The growing concern over climate change and reducing the amount of carbon discharged into the atmosphere has led to the adoption and global acceptance of many technologies which, only a few years ago, were considered farfetched or novel at best. The electric vehicle (EV) is one such technology.
EVs are fast becoming a fixture on the world’s roads with the industry expecting sharp increases in EV deliveries. Bloomberg estimates EVs to grow exponentially—from around 3 million vehicles in 2020 to 66 million by 2040. The latter represents an astounding two-thirds of the global auto market.[i]
One thing all these vehicles will need is a charging station and the newer models feature a battery storage system and two charge points each. Actually, the vehicles will need a network of charging stations as they travel from point A to point B. EV charging is becoming an industry in and of itself. In 2021, EV charging was a $6.8 billion USD market already. By 2025, it is expected to reach over $20 billion USD with a compound annual growth rate (CAGR) of 38%.[ii]
The plethora of charging stations entering the market brings associated risks. With high-voltage electricity being transferred between charging stations and EVs, malfunctions are sure to result in a fire. While incidents of fires during charging have yet to become commonplace, they have occurred (watch one here), and with the increase in EVs, this is likely to increase.
There are several things to consider when evaluating the fire risks surrounding EV charging. The first is the charging system itself. EV chargers face the same fire risk as any electrical installation. Their safety and security depend in large part on the quality of the wiring and components, as well as the competency of the installer. This is especially the case in home chargers.
Improper or outdated wiring can short circuit, arc, and/or overheat, all of which can result in a fire. Furthermore, the ground fault circuit interrupters used in these installations also have a notoriously high failure rate, estimated to be 57%.[iii]
The makers of the charging equipment must conform to the National Electric Code which mandates they have their equipment certified by an independent agency such as Underwriters Laboratories (UL®). Additionally, they must install proper grounding and use monitoring equipment that can sense excessive temperature and shut the charging process down.[iv]
So, while these requirements will no doubt result in safer EV charging, electricity has a habit of finding ways to start fires.
The second risk involves the vehicle being charged. Many lithium-ion battery fires occur during charging because the cells overheat when there is a defect in the battery or in the battery management system. So, the large BESS in the EV also represents a fire risk that should not be ignored.
Any fire at an EV charging station has the potential to spread to the vehicle being charged. Vehicles represent a significant fire load that, when fully involved with fire, can easily spread to adjacent vehicles or structures as was dramatically shown in the video.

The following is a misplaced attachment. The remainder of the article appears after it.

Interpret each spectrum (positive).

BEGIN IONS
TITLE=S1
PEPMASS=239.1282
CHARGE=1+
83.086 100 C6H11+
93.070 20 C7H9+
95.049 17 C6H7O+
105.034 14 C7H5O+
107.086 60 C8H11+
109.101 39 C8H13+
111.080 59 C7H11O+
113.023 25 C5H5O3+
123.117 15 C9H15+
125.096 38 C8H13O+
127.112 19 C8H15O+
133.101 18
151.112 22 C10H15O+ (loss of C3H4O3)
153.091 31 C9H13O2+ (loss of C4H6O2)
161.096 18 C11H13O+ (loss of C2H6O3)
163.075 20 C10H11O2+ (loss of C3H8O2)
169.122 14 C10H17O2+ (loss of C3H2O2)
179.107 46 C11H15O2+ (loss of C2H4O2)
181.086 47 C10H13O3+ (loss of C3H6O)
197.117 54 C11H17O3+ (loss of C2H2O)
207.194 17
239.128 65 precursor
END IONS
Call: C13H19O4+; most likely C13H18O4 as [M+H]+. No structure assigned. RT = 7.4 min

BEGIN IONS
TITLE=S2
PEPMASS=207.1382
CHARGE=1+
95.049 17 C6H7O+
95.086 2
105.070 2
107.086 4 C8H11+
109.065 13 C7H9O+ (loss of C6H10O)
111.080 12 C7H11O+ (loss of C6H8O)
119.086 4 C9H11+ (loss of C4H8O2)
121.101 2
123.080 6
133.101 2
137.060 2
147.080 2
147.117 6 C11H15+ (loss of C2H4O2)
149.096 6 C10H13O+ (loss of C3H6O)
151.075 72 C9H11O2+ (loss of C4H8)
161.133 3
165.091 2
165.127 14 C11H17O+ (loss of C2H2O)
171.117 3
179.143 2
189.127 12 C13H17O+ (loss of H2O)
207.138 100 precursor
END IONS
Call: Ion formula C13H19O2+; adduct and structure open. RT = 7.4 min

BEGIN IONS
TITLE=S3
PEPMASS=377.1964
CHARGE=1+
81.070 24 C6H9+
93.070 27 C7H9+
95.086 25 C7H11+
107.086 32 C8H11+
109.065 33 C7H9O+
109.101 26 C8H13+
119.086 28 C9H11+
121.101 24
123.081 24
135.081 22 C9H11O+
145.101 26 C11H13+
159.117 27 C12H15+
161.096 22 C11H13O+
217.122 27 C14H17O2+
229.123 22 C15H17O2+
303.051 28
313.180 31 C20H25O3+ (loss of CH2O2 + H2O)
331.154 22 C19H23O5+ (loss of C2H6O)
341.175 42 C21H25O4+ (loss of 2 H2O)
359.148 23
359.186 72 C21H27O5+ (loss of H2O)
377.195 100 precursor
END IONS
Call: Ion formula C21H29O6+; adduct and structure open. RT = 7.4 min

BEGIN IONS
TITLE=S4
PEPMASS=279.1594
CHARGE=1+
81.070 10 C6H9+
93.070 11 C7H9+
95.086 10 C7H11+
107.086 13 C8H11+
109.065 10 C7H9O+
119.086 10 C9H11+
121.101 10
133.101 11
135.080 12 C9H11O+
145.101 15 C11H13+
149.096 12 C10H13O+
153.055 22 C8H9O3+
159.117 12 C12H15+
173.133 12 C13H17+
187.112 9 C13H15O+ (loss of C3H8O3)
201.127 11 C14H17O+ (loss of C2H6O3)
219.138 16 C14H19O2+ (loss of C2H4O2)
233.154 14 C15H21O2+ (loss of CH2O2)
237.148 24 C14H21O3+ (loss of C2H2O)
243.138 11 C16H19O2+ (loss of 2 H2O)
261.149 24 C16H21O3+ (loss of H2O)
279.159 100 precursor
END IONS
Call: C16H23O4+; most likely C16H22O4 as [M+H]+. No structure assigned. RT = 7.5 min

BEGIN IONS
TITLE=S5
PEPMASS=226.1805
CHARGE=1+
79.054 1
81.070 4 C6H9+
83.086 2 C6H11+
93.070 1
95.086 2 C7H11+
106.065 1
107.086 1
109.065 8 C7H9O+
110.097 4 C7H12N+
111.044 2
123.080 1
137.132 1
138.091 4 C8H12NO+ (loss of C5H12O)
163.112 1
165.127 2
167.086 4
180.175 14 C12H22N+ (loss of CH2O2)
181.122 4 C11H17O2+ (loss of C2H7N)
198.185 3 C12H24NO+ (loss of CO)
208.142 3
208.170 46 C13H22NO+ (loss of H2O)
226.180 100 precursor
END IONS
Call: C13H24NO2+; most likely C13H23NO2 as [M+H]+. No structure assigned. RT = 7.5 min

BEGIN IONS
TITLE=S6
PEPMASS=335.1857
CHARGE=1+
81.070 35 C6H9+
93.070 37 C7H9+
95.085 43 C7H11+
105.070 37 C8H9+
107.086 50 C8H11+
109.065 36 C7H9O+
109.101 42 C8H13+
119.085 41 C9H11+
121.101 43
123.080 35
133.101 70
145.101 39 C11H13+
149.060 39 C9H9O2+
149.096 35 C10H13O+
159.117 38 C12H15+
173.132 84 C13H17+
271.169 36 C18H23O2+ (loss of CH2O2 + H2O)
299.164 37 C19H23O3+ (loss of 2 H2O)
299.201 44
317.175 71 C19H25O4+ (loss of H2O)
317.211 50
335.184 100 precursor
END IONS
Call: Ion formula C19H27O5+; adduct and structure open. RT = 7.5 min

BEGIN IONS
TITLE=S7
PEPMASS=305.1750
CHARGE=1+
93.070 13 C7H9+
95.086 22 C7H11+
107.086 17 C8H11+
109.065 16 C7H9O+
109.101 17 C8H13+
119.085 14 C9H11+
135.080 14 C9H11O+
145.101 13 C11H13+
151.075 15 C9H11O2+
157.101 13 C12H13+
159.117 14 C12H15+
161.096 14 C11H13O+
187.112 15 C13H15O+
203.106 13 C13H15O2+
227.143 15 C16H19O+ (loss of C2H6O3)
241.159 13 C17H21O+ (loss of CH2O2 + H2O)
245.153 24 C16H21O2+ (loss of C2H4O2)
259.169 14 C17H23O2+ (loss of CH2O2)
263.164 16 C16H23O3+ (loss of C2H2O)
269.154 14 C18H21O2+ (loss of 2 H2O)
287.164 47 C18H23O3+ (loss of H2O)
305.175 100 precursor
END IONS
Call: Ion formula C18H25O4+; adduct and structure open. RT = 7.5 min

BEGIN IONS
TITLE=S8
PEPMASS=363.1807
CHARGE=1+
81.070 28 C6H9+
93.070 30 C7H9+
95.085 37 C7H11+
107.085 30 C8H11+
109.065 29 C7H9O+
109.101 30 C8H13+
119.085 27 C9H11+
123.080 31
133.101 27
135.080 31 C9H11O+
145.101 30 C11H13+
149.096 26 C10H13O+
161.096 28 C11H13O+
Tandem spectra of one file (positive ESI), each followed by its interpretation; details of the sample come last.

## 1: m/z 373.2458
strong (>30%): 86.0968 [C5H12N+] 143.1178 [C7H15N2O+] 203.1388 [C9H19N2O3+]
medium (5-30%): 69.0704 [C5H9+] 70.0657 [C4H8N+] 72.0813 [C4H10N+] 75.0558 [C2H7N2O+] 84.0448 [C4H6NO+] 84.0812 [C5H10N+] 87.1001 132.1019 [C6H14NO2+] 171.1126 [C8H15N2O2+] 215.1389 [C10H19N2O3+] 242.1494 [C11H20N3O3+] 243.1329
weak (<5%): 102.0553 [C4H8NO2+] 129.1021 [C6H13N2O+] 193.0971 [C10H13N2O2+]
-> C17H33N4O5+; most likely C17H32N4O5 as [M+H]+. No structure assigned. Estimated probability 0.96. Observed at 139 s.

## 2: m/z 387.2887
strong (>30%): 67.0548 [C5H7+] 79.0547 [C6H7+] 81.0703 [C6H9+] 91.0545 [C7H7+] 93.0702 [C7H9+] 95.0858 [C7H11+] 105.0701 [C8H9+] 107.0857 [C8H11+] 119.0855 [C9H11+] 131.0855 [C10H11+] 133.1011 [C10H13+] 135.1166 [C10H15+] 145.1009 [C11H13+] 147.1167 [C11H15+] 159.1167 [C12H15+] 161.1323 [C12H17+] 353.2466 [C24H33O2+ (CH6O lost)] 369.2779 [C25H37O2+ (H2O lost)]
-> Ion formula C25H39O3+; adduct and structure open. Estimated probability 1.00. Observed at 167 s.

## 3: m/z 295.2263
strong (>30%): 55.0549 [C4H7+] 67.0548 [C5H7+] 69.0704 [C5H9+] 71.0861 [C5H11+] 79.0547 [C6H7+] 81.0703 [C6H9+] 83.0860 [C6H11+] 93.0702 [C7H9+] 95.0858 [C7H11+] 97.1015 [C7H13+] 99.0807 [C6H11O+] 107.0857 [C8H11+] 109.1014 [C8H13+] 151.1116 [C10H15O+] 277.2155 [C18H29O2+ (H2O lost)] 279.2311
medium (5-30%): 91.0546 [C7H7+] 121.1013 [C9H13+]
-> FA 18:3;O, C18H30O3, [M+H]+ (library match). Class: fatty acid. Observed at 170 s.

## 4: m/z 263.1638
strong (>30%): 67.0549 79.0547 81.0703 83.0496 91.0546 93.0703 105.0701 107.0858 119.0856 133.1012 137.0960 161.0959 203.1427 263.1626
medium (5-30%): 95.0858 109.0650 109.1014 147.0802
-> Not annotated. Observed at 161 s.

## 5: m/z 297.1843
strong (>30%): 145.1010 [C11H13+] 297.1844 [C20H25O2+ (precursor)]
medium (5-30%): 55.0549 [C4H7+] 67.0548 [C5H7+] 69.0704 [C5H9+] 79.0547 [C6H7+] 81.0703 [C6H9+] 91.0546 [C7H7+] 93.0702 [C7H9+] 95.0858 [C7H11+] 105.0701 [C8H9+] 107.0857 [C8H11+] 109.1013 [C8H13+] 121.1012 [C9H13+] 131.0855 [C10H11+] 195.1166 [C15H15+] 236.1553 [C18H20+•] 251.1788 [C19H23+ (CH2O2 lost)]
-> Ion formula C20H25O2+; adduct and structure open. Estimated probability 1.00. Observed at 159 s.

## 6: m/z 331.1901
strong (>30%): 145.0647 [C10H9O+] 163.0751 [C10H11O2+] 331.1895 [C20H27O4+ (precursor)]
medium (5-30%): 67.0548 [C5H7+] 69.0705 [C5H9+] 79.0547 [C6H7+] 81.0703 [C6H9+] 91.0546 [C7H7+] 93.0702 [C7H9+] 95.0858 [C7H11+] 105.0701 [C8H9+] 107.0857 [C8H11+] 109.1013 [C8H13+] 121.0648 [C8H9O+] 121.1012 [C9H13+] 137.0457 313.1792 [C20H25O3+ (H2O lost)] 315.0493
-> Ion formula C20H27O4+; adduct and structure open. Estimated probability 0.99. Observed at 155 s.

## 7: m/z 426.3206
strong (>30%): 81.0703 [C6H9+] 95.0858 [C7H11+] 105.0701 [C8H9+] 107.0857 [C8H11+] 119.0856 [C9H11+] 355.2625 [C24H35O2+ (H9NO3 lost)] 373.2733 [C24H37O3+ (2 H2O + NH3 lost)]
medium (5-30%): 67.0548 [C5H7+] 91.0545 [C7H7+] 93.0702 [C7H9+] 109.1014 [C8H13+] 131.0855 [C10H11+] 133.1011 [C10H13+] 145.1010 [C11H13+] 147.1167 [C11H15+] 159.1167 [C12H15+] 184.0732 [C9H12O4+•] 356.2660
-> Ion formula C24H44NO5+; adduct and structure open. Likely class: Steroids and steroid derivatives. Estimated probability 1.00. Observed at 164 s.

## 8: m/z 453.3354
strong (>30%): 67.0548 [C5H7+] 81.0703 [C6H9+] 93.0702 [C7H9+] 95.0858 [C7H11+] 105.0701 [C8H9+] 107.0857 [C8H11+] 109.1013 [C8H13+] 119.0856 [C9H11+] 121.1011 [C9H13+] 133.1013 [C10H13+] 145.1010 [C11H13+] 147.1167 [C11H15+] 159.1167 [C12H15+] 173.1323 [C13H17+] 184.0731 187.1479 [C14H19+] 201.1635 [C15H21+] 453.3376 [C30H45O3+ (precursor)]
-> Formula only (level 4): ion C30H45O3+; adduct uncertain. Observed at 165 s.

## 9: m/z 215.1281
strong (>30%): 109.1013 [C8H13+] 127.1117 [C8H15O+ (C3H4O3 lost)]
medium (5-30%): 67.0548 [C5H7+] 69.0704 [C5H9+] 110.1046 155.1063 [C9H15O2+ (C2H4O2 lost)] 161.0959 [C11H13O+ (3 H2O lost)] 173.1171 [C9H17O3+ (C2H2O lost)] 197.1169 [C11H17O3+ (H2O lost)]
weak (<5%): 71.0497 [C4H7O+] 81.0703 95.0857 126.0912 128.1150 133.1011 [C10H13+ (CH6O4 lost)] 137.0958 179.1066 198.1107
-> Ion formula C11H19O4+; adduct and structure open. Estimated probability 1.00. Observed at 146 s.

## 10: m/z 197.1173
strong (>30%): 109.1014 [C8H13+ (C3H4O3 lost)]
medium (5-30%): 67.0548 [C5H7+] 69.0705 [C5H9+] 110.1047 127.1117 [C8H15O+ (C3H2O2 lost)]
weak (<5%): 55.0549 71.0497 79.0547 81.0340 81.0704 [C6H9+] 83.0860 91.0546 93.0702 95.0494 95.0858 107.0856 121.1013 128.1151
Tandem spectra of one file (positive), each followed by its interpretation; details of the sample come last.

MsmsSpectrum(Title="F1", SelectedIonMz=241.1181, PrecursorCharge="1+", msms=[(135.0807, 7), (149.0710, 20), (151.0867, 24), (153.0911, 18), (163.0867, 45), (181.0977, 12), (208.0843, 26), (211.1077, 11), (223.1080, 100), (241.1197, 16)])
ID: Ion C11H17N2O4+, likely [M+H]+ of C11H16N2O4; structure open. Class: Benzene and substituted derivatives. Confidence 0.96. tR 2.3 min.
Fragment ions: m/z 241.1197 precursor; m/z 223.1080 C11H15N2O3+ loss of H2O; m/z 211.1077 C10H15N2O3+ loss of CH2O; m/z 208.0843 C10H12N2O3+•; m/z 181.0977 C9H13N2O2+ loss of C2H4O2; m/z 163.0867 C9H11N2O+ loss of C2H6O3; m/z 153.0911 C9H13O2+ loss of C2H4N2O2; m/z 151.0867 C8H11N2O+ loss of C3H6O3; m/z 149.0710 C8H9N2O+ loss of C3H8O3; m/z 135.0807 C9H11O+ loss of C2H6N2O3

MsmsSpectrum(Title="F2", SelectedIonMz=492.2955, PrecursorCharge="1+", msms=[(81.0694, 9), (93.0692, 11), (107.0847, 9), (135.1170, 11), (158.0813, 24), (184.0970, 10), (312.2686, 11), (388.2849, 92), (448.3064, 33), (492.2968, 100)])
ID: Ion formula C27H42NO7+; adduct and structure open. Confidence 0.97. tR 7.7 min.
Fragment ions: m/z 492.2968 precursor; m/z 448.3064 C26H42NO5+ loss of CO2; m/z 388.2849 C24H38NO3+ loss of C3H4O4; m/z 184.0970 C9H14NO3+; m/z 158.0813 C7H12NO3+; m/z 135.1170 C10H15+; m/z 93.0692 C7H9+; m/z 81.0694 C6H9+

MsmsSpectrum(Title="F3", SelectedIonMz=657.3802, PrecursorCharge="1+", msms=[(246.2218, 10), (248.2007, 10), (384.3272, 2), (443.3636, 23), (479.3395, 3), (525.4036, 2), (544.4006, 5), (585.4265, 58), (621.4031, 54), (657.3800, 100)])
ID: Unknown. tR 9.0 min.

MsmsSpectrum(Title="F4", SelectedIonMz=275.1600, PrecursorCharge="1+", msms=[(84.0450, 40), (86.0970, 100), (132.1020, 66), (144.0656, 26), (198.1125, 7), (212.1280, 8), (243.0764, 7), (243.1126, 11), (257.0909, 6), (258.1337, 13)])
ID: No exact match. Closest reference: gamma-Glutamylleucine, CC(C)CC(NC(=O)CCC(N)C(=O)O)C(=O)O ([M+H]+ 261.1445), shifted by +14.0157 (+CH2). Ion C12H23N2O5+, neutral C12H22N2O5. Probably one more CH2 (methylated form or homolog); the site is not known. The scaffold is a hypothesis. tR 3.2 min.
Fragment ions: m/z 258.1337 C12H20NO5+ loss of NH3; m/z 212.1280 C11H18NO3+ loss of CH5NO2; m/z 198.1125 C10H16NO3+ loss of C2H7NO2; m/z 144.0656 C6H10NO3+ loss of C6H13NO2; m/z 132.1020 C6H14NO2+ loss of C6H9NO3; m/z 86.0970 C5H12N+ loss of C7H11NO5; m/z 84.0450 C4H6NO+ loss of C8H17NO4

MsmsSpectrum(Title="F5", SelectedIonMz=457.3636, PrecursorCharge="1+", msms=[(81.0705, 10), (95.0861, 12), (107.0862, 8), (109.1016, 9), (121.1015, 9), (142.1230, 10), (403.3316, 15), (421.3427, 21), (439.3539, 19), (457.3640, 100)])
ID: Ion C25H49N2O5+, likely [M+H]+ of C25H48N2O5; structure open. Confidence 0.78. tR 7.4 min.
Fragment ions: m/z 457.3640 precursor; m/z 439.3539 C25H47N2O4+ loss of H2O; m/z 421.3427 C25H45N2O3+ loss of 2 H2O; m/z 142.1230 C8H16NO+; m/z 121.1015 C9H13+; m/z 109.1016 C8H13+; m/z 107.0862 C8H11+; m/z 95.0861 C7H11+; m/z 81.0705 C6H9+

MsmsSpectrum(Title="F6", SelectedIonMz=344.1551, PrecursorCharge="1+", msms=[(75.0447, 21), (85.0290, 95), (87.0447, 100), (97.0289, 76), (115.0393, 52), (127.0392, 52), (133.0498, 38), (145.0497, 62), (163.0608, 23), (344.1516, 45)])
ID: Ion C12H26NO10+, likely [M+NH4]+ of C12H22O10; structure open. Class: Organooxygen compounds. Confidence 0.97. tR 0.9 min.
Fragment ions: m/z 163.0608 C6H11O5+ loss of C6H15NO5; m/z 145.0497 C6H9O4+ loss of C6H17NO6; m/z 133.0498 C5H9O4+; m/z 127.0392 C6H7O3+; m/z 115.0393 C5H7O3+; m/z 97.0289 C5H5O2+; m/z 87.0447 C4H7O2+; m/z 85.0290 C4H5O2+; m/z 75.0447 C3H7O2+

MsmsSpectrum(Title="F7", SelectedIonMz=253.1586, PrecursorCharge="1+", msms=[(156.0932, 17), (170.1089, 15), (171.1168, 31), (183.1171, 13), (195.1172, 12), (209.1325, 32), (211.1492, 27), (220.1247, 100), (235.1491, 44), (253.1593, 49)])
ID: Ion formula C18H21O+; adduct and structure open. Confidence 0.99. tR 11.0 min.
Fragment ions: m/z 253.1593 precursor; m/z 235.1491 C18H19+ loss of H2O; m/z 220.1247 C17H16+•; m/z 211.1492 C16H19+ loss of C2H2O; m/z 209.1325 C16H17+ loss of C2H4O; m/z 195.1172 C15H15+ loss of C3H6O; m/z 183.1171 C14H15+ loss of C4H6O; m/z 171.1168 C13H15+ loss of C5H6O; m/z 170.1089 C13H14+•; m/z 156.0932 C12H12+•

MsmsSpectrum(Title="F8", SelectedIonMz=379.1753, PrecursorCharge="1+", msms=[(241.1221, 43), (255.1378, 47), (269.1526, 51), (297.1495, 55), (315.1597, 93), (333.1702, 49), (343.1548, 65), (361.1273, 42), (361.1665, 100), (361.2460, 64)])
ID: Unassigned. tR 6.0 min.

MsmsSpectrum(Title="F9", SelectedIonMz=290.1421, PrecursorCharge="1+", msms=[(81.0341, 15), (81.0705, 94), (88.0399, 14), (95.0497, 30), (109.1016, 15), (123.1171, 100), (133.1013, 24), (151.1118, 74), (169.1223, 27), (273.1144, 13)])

In the video, a significant fire developed that involved a total of three vehicles in under three minutes. Aside from the speed of the fire, the fire also was too large to extinguish by portable fire extinguishers as soon as it self-vented from the vehicle of origin. With NFPA setting the gold standard response time at four minutes for the first engine, some form of fire suppression must occur prior to the fire department’s arrival if a conflagration is to be avoided.
Finally, EV charging stations will be frequently coupled with small to medium sized energy storage systems (ESS). To accommodate a large demand for EV charging (having each station occupied and actively charging), ESS will be necessary to supplement direct grid electrical supply. When demand subsides (overnight for example), the ESS will recharge from the grid supply and be ready for the next peak in EV charging demand.
For more information on the fire risks associated with ESS facilities, see here.
Fortunately, fire suppression technology exists that can easily be installed in home and public EV charging stations and its associated infrastructure. The Stat-X® condensed aerosol system is ideal for these frequently unmanned EV charging stations.
The Stat-X system can be used as a stand-alone fire suppression unit that is activated when a preset temperature is reached on the unit. The units can also be designed in a system that is activated in a total-flooding manner when a fire detection system detects fire or the products of combustion.
The rapid response of the Stat-X system quickly suppresses fires while they are still manageable, thereby limiting damage and preventing uncontrolled fire spread. In enclosed spaces, the agent additionally remains suspended for up to twenty minutes to prevent reflash. Discharge of a Stat-X unit requires minimal cleanup.